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Shockwave Here’s a terrific tunnel that carves through rough chop like nobody’s business.

One of the biggest hits of our Havasu trials was not the biggest, fastest or best-accelerating boat, but a family open-bow model that topped out at 65 mph. It was the 26' Cat from Shockwave Custom Boats of Corona, CA—the newest in the builder’s line, and one that thoroughly impressed our team with its docile ride, smart interior, plentiful storage space and flawless handling. Shockwave’s 26' Cat represents the middle ground in a line that begins with a 20' tunnel, on up to its Magnatude series of 29' to 35' deep-vees that are available in both closed-deck and mid-cabin cuddy configurations. Though at least 10 years old, this was our first encounter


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26 Cat

with Shockwave’s 26' Cat, a good-sized tunnel that company owner-founder Bob Anderson describes as “sort of a minideckboat that’s very strong structurally and able to handle rough water extremely well.” (The 26' is also available in closed-bow and mid-cabin cuddy versions.) The boat’s interior is smartly designed and roomy, with a wide cockpit that boasts a beam of 102". Seating for driver and front passenger is wide and quite comfortable, with solid billet seat bases; the rear offshore-style bench is wide enough for four large adults (or perhaps five smaller people). There’s a walk-through and step-down to the wraparound open-bow section with two forward-facing seats. Shockwave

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Shockwave 26 Cat length: jfkdsjlkjfdlk Length: 26' Beam: 102" Deadrise: 16째 Engine on test boat: Mercury 8.2 Mag HO Drive on test boat: Bravo One X Base price: $82,000 Price as tested: $95,050 Options on test boat: Merc 8.2/Bravo package ($5,300), billet power hinges ($1,500), billet seat bases ($1,200), stereo upgrade ($2,200), Livorsi digital gauges ($850), Livorsi billet shifter ($550), interior upgrade ($1,450) Top speed: 65 mph @ 5,000 rpm Shockwave Custom Boats 1800 Capital Street Corona, CA 92880 (951) 898-9360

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Shockwave 26 Cat

Adorning the dash are Livorsi gauges and an attractive switch panel, augmented by a stylish red Spragi steering wheel with black grip. Below left: Underneath the pilot and passenger bulkheads are small cushioned areas for the small fry to get out of the sun.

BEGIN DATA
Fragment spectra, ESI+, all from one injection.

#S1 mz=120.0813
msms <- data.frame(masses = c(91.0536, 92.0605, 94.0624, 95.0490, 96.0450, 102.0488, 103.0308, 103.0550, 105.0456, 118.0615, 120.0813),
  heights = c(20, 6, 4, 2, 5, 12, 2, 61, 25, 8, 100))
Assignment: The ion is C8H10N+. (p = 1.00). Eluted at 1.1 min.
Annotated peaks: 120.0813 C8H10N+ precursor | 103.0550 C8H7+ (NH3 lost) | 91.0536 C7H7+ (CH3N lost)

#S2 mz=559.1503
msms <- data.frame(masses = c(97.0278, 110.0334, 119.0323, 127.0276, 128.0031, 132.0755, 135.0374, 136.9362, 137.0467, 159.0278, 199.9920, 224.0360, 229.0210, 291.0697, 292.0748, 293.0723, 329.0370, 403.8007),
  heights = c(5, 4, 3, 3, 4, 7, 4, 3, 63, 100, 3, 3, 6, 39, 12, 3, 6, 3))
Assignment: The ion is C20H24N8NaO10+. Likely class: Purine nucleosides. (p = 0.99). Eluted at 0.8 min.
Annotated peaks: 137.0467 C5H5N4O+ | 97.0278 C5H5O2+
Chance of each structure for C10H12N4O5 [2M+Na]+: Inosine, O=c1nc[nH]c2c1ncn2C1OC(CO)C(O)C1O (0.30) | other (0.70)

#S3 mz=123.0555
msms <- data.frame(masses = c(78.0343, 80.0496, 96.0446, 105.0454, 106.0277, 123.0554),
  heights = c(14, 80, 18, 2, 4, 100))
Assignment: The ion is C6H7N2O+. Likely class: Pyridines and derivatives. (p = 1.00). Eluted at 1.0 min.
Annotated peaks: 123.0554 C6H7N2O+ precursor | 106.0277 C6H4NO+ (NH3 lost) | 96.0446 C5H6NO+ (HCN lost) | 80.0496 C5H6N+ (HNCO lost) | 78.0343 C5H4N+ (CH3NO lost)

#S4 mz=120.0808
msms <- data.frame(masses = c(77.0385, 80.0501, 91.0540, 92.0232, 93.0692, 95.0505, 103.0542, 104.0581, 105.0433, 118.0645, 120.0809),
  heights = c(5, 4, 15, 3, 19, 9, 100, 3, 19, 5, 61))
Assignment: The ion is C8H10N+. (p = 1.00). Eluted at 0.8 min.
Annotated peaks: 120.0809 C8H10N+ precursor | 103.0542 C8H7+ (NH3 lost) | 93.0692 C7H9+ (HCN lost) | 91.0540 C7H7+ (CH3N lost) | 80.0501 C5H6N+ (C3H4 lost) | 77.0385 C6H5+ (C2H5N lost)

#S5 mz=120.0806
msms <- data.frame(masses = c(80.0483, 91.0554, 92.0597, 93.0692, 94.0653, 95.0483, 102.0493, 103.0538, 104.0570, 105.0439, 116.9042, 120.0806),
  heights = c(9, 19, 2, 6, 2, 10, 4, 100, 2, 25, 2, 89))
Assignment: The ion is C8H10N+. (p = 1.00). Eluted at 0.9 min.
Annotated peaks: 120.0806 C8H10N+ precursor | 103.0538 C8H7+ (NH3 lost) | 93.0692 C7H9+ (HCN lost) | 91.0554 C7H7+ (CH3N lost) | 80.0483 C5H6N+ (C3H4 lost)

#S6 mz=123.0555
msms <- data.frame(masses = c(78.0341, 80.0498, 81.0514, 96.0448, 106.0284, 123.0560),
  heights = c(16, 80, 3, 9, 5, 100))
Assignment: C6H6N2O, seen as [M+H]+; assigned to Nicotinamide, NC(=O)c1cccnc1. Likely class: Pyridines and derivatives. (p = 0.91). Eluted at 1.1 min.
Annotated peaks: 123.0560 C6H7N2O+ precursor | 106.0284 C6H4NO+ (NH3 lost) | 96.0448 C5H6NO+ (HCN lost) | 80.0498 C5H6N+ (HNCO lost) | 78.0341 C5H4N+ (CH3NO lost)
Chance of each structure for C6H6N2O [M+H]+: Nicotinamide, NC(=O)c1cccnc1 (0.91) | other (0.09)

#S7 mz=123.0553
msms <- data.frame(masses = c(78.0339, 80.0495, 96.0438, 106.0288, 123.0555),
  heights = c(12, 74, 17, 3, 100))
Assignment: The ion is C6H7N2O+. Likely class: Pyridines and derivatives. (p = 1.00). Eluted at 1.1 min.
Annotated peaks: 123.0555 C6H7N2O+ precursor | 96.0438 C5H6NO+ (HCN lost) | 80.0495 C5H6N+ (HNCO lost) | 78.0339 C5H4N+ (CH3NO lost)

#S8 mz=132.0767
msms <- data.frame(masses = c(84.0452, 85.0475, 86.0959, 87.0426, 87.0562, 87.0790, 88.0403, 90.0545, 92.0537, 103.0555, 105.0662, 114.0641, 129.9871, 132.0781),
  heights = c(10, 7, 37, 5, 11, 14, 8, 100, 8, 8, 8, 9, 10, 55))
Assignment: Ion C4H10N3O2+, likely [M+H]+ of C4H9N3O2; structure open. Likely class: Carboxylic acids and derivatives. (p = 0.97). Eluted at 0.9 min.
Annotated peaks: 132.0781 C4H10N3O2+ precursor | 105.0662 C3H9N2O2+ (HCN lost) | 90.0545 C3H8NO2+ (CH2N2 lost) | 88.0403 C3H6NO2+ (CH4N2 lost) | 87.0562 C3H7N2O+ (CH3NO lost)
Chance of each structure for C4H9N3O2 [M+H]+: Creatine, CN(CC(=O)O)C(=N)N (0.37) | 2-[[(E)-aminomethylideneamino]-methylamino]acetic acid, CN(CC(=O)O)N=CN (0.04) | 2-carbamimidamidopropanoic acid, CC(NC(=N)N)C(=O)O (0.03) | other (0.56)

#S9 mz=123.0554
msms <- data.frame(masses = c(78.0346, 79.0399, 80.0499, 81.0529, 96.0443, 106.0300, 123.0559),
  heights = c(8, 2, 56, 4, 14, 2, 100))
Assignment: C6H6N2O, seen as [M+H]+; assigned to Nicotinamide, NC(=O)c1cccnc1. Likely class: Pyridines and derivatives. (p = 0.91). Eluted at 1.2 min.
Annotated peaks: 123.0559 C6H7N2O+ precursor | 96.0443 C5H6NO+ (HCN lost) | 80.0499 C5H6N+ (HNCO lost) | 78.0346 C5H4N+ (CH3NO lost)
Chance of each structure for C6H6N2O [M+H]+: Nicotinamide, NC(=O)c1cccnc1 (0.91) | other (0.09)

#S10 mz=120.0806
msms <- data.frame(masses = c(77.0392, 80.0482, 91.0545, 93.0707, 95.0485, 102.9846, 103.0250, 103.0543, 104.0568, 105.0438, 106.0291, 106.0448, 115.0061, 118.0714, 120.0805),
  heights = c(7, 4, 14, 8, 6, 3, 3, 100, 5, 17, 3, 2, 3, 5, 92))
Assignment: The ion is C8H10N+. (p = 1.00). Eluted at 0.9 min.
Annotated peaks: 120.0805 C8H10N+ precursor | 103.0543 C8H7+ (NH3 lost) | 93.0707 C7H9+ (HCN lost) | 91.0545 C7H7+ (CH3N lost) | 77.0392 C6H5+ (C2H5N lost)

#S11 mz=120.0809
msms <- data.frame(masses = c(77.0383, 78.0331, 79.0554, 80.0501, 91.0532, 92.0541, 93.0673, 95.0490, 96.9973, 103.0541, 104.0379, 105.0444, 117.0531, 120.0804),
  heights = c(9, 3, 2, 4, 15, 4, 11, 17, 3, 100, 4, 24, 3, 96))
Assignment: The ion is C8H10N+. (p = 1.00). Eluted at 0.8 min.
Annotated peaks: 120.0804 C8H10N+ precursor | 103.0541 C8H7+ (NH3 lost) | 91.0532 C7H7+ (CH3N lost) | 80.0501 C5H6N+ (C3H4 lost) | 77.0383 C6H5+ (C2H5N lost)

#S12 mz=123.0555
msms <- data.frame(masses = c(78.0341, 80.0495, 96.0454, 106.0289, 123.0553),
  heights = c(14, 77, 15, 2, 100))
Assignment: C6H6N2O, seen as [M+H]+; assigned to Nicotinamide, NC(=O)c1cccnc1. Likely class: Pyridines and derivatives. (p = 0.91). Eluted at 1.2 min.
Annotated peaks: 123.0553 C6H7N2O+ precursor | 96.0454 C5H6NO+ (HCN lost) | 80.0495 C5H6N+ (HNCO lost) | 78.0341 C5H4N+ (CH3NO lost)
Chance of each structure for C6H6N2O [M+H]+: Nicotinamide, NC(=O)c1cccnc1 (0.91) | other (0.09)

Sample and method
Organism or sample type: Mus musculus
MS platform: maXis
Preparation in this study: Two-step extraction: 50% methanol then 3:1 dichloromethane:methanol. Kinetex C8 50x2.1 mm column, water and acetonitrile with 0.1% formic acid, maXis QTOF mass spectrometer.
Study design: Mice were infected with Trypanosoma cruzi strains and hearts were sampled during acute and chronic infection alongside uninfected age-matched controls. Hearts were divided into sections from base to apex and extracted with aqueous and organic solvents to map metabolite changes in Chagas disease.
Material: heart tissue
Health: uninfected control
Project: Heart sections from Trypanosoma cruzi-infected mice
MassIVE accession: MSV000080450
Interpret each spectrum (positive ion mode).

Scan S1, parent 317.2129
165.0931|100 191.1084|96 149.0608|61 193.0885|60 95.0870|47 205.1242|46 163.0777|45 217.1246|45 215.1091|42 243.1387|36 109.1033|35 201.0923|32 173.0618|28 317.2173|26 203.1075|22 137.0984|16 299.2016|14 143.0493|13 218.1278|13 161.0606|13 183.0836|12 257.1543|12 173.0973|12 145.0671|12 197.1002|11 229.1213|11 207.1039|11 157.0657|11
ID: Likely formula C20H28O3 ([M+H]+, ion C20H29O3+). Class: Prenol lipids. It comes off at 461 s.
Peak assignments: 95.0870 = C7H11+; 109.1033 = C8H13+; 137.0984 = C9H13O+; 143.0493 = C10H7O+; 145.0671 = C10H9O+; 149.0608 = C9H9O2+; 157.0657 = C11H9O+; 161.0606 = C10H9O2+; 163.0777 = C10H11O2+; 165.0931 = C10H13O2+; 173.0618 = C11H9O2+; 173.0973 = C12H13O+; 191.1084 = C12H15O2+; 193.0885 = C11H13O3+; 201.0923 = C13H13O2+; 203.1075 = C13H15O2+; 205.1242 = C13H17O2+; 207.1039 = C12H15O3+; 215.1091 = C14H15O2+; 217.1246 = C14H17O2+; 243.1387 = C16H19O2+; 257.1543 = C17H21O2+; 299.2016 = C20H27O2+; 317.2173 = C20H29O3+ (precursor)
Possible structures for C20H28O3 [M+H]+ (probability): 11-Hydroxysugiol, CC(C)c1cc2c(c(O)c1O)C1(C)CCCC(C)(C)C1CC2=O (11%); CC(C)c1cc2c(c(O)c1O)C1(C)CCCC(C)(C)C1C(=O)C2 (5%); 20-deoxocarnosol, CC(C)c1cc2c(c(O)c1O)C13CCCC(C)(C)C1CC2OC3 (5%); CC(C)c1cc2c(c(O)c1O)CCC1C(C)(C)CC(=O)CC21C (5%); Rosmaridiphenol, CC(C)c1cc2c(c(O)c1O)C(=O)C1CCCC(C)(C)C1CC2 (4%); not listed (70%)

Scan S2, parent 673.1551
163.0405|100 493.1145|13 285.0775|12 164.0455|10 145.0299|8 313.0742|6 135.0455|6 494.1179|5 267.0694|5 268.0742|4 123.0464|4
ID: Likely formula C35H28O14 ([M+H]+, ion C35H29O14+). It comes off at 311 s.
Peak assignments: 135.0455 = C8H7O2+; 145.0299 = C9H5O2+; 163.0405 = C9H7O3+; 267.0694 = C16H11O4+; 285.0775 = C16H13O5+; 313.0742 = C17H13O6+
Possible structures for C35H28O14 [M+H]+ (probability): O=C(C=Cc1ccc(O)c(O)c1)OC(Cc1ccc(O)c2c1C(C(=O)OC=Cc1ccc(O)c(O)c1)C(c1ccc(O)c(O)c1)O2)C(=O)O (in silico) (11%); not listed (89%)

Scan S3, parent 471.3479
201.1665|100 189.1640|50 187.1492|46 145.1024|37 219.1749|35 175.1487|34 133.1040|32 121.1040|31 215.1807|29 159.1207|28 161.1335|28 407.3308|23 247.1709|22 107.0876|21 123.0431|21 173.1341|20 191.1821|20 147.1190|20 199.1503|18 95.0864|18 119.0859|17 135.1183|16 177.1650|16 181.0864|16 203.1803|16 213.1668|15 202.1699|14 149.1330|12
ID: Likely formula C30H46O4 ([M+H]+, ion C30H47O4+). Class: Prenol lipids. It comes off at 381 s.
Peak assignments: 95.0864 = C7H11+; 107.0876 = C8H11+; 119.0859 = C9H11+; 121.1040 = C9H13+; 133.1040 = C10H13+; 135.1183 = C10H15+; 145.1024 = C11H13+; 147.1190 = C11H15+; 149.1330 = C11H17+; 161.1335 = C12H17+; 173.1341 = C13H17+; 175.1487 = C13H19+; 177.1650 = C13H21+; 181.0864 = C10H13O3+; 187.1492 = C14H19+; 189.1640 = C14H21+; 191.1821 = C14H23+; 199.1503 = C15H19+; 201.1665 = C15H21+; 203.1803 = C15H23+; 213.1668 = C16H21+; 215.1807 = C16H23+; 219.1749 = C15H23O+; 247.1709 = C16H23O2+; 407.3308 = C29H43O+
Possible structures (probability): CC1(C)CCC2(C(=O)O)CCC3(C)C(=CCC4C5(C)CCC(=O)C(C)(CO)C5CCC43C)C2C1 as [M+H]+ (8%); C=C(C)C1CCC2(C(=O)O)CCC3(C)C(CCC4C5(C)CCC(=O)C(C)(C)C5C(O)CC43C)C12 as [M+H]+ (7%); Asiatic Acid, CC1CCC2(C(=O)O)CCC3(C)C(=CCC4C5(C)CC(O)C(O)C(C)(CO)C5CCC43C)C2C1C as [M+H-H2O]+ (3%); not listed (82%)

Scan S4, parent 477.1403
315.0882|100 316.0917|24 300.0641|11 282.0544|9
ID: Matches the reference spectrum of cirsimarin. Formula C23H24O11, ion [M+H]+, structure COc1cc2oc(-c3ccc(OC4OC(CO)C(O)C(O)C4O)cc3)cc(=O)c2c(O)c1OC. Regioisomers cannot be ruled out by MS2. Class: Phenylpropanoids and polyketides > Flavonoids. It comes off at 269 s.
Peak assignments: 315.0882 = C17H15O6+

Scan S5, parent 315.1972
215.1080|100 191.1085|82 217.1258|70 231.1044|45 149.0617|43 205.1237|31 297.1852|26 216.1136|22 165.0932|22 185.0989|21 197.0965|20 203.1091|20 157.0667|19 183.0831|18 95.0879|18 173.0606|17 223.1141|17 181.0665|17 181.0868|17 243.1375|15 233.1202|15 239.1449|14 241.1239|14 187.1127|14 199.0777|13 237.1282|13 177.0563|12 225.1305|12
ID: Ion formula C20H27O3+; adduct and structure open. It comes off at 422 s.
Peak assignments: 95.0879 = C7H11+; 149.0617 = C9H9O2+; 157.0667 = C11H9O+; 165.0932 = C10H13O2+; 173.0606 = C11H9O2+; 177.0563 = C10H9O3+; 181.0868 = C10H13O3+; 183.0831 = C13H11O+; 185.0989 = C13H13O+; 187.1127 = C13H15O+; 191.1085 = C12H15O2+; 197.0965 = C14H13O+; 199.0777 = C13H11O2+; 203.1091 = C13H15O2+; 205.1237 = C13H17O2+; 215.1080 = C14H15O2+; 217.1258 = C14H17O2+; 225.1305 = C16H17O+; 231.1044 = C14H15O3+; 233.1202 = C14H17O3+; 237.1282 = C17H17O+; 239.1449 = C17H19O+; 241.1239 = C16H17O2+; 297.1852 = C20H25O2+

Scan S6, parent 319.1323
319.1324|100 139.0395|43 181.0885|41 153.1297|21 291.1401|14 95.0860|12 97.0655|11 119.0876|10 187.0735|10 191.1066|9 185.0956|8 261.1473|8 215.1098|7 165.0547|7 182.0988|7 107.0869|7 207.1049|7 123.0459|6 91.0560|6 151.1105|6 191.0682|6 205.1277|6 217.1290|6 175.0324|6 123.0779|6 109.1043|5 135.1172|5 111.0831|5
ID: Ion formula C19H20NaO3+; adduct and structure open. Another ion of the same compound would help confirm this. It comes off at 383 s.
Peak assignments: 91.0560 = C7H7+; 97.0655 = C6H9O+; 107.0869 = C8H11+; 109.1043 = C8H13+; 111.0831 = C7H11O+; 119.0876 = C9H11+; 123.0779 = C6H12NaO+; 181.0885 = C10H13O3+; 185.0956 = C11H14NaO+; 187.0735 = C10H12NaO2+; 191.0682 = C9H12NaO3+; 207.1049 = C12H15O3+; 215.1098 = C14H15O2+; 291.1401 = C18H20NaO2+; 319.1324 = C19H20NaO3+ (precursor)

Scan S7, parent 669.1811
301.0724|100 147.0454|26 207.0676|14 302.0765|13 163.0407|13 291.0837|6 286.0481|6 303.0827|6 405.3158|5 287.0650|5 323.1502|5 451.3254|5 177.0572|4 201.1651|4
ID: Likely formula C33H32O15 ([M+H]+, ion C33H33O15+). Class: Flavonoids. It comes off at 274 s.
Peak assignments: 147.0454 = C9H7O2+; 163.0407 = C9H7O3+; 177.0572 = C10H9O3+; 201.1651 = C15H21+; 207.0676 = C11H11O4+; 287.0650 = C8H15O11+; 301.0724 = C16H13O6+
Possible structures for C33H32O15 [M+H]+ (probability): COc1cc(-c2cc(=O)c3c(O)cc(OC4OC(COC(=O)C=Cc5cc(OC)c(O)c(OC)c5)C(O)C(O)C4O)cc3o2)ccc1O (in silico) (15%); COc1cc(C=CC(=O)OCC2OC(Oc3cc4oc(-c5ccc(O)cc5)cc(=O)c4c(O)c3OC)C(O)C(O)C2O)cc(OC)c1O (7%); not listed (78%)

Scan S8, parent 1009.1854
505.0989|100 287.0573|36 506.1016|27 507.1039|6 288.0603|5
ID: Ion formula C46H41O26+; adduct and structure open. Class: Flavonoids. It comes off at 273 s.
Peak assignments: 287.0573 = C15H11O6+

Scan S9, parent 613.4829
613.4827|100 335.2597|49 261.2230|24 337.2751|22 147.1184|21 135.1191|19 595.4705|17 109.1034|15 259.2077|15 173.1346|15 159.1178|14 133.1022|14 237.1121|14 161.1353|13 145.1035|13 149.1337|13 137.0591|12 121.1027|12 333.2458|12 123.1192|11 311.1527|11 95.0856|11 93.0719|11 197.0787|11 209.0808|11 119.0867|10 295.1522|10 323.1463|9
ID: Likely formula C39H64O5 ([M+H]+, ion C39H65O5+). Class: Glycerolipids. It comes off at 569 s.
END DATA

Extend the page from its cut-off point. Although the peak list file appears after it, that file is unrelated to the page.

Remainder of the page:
“For the power it has and the weight of this boat, handling is very respectable. We hit some pretty big rollers, and the boat stayed remarkably stable.” —Alexi Sahagian 44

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has obviously paid attention to the details of the seats and the design; everything about the interior drew high marks from our test crew (although the stepdown area in the front is a bit narrow). Underneath the pilot and passenger bulkheads are small cushioned areas for the small fry to get out of the sun. Cupholders have been placed everywhere, including on top of the bulkheads—two each for driver and passenger. Adorning the dash are Livorsi gauges and an attractive switch panel, augmented by a stylish red Spragi steering wheel with black grip. Ample storage is everywhere on this offering, another plus. Shockwave has installed special lighting underneath the cuddy area and two small bow rails. Our 26 Cat featured plush gray glued-in carpeting throughout, but Shockwave also offers a popular full fiberglass interliner as an alternative. For power, they’ve installed a stock Mercury 8.2-Liter (430 hp) motor with Bravo X drive—an admittedly mild package, although Anderson assures us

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that he can power this boat up to 9,000 hp, if that’s what the customer wants. This boat starts very quietly, gets on plane easily and is, in the words of test driver Alexi Sahagian, “very docile.” As with many cats, you’ll experience some bowrise, but not for very long. Once on plane, its ride is flat—it drives well through all of the speed ranges, and handled surprisingly well, given the relatively tame engine under the hood. “For the power it has and the weight of this boat, it’s very respectable,” Sahagian reports. “We hit some pretty big rollers and this boat really didn’t move much—it stayed remarkably stable. It wasn’t weird in any way, and I’ve got to give it a 10 for that.” The Shockwave was also one of the few boats we tested that earned perfect scores in the slaloms, “because you cannot screw up in it,” says driver Bob Teague. “Turn the wheel, and it just goes there. It tracks nicely, and it’s the same with all the turns. Deceleration reaction was also outstanding.” Morever, we were impressed to find that this setup was

fairly economical, fuelwise—about 2 miles to the gallon almost everywhere. Both of our test drivers gave high marks to the boat’s handling capabilities; it just needs more power—a 565 or a 600 SCi would be ideal. “I think I’ve even run a couple of these boats with 800 or 825 TCMs, and they work really well,” says Teague. Even so, he’s quick to point out that this boat is “much safer than a similarly sized vee-bottom with the same power—for handling, control, going over boat wakes, and not jostling up passengers,” he says. The 26' is not extremely fast—the speedo was about 5 mph faster than the GPS indicated—but it handles superbly. You could turn it at full throttle; it tracks all the time, never skips, and it leans into the turns at all speeds. Shockwave has got that part figured out, and there are no rattles in the boat—none. Bottom line: there’s a place for a model like this as a family boat instead of a big open-bow v-bottom—assuming, of course, that you can live without a cabin. SPEEDBOAT |